As I mentioned, I was planning to add to my 'Learn C By Example' page on my website. I wanted to provide a very basic introduction to some of C's basic variable types.
Here is what I had (see example program below)... what distinction would you recommend I make between a float and a double? Would it be safe to say that on most systems a doulbe would be bigger than a float and could therefore provide a higher level of precision. Anyway, tell me what you think... here is the example I put together. I know the program doesn't do anything useful... it is only meant as an introduction to some of C's basic variable types.
Thanks for your input.
/* Variables Program
* Purpose: Demonstrating the creation and assignment of some simple variables.
* Author: Eddie Meyer
* Date: 5 DEC 2005
* Let's create (declare) some variables of different types.
* I've tried to give an indication of what each variable
* will hold by choosing variable names that essentially
* describe what they will be used for. You are always
* recommended to try and do this to help others understand
* your code. Oftentimes, it is you that will need reminding
* of what each variable in your program does. Choosing
* descriptive variable names will prove extremely valuable
* to you when you come to review your code a year or two
* down the line.
/* Create a string (a sequence of characters). Technically,
* there is no such thing as a string variable in C. A string
* is really just a sequence (array) of characters.
* In this program, we will use a string variable to store my
* last name.
/* Create a char (a single character value). For example,
* this could be used to store any single character in the
* In this program, we will use a char variable to store my
* middle initial.
/* Create an integer (a whole number). Example values for
* an integer could be 0, 5, 384, -25 etc. Note, that there
* is no decimal part to an integer.
* In this program, we will use an integer variable to store
* my age.
/* Create a float (a number with a fractional part). Example
* values could be 0.0, -5.6, 312.666 etc.
* In this program, we will use a float variable to store my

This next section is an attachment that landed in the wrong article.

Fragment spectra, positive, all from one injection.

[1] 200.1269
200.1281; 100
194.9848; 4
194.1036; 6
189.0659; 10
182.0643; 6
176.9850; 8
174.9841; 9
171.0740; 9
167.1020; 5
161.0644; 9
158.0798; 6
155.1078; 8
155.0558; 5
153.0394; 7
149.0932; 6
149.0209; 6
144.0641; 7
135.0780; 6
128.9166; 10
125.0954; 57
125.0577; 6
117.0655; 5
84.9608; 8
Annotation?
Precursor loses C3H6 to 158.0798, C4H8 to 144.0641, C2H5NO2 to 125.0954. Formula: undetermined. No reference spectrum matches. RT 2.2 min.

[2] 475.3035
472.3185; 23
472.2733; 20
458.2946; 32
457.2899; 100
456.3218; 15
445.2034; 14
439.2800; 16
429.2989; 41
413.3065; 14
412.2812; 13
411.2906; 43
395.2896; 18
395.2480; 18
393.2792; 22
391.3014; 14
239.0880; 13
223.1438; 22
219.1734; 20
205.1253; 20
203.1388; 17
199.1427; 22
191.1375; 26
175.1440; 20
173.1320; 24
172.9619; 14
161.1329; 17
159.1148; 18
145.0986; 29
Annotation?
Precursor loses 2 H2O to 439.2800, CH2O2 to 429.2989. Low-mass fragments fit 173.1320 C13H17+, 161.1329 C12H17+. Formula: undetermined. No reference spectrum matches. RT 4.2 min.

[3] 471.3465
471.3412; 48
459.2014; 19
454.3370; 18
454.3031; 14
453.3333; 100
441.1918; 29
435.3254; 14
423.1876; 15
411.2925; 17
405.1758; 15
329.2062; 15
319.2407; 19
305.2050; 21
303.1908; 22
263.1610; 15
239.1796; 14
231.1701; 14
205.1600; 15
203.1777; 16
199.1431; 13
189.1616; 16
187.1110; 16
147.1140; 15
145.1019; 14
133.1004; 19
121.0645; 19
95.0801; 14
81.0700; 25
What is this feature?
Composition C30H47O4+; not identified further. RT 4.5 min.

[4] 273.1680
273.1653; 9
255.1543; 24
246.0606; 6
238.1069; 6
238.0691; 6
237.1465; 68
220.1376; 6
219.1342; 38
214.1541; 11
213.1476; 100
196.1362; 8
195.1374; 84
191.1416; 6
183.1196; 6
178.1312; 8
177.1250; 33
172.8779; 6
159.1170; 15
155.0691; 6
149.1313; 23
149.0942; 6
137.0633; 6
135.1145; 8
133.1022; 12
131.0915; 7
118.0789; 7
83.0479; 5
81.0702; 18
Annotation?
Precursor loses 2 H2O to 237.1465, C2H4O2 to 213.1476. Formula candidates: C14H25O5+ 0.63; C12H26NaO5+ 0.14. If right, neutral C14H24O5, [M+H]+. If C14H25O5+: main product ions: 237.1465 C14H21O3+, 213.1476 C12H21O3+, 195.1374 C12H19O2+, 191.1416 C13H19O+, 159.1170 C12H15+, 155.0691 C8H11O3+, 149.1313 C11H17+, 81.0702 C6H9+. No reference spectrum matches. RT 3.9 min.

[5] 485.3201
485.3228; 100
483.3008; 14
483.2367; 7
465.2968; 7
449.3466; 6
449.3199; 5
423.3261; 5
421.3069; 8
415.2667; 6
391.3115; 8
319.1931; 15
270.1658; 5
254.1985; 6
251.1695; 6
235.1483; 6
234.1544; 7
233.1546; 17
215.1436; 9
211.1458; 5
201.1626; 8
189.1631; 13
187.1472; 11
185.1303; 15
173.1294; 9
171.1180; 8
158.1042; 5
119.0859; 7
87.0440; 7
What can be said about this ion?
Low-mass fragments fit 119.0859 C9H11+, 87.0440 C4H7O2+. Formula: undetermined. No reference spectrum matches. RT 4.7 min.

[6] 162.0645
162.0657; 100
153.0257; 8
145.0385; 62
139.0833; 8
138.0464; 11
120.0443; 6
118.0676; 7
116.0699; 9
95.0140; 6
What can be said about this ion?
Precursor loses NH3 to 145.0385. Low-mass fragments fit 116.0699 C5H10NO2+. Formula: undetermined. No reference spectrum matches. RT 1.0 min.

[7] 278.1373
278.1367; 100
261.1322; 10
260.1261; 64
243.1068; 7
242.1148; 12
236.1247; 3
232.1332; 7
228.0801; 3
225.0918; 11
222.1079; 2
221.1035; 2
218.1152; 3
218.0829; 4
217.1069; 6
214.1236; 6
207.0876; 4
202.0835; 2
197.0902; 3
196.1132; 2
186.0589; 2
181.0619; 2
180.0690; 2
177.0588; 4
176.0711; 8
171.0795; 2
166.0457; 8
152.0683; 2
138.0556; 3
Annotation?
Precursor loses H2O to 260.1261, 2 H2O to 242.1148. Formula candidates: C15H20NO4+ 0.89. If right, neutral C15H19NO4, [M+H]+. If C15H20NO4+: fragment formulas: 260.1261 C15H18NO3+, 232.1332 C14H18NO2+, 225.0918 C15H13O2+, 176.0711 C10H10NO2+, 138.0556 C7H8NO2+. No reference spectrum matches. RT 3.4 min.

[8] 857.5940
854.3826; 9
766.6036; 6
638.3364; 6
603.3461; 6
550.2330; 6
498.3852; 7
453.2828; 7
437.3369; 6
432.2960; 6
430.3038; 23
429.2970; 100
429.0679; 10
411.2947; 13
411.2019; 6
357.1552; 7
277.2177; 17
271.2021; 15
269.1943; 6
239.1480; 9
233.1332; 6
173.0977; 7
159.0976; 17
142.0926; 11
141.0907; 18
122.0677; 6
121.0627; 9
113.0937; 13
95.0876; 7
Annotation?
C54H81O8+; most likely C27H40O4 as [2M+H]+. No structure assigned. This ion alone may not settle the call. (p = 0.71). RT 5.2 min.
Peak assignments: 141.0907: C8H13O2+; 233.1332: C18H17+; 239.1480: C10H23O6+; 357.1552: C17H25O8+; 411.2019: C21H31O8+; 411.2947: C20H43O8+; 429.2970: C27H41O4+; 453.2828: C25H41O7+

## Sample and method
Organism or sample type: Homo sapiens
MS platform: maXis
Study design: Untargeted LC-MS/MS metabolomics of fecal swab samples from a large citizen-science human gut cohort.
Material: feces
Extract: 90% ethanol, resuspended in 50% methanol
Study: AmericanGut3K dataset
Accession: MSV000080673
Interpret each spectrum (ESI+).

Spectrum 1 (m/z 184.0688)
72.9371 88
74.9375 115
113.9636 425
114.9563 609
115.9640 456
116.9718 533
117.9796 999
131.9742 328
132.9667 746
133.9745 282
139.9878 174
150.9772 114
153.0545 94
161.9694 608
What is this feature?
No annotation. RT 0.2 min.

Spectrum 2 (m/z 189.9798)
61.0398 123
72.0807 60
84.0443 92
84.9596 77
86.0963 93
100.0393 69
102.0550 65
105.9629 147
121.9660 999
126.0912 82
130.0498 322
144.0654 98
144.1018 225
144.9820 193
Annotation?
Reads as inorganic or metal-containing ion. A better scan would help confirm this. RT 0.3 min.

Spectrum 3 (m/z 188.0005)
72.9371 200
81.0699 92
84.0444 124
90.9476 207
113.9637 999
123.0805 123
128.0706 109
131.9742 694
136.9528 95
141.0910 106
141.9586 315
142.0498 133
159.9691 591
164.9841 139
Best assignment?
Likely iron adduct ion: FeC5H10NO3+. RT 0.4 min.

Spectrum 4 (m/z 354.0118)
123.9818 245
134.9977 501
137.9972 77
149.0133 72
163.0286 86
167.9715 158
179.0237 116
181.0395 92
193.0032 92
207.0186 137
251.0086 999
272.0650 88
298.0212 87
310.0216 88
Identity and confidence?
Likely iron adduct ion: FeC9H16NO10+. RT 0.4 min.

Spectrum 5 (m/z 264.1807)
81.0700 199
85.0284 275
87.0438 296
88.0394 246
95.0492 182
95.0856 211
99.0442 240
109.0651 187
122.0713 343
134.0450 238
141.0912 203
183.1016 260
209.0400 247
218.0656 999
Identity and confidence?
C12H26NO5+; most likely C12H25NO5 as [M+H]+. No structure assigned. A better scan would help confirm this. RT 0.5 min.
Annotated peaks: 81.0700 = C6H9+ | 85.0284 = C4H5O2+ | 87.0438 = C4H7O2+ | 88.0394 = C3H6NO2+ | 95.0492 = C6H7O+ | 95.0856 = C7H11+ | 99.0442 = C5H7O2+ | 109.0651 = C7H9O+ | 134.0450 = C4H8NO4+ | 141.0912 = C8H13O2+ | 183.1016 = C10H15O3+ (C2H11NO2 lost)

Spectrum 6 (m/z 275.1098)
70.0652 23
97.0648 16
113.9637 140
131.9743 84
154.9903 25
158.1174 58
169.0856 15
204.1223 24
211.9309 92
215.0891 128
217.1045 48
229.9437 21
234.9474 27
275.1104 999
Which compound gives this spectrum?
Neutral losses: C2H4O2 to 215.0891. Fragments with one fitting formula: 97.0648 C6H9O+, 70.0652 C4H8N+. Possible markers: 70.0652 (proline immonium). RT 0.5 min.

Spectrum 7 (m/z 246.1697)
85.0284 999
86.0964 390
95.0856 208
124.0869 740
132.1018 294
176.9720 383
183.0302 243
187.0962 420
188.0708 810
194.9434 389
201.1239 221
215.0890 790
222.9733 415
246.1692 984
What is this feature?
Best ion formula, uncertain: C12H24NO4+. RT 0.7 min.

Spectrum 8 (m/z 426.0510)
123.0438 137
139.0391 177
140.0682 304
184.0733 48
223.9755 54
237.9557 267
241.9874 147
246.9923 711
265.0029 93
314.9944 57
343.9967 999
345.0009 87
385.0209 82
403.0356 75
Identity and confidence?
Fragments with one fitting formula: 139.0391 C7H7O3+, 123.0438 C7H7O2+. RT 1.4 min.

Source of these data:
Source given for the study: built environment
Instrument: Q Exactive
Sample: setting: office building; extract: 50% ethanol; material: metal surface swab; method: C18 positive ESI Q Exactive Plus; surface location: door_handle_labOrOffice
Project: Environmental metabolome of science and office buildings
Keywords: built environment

* hourly wage (in dollars and cents).
/* Create a double (another number type with a fractional part).
* The difference between a double and a float is that doubles
* are designed to be bigger than floats (basically twice (double)
* as big). Therefore a double is capable of storing a decimal
* value that has a significantly higher level of precision
* than a float.
* In this program, we will use a double variable to provide a
* measure of how much (compared to others) my intelligence
* may be of benefit to humanity. We will want to use a double
* for this, because we know the value will be small.
* Now let's assign some values to the variables that we created
/* Use the 'last_name' variable to store my last name.
* Note the use of double quotes when dealing with strings.
last_name = "Meyer";
/* Use the 'middle_initial' variable to store my middle initial.
* Note the use of single quotes when dealing with chars.
middle_initial = 'J'; /* For Jonathan */
/* Use the 'age' variable to store my age */
age = 30;
/* Use the 'hourly_wage' variable to store my hourly wage
*(in dollars and cents).
hourly_wage = 250.75; /* Yah, I wish it were this much. */
/* Use the 'effect_of_my_intelligence_on_humanity' variable to
* store a measure of how much my intelligence may be of benefit
* to humanity. There is no scientific basis for the value I
* chose to use. I do hope that my impact on humanity will
* indeed be positive however, regardless of how small it may
* turn out to be.
effect_of_my_intelligence_on_humanity = 0.00000000000152;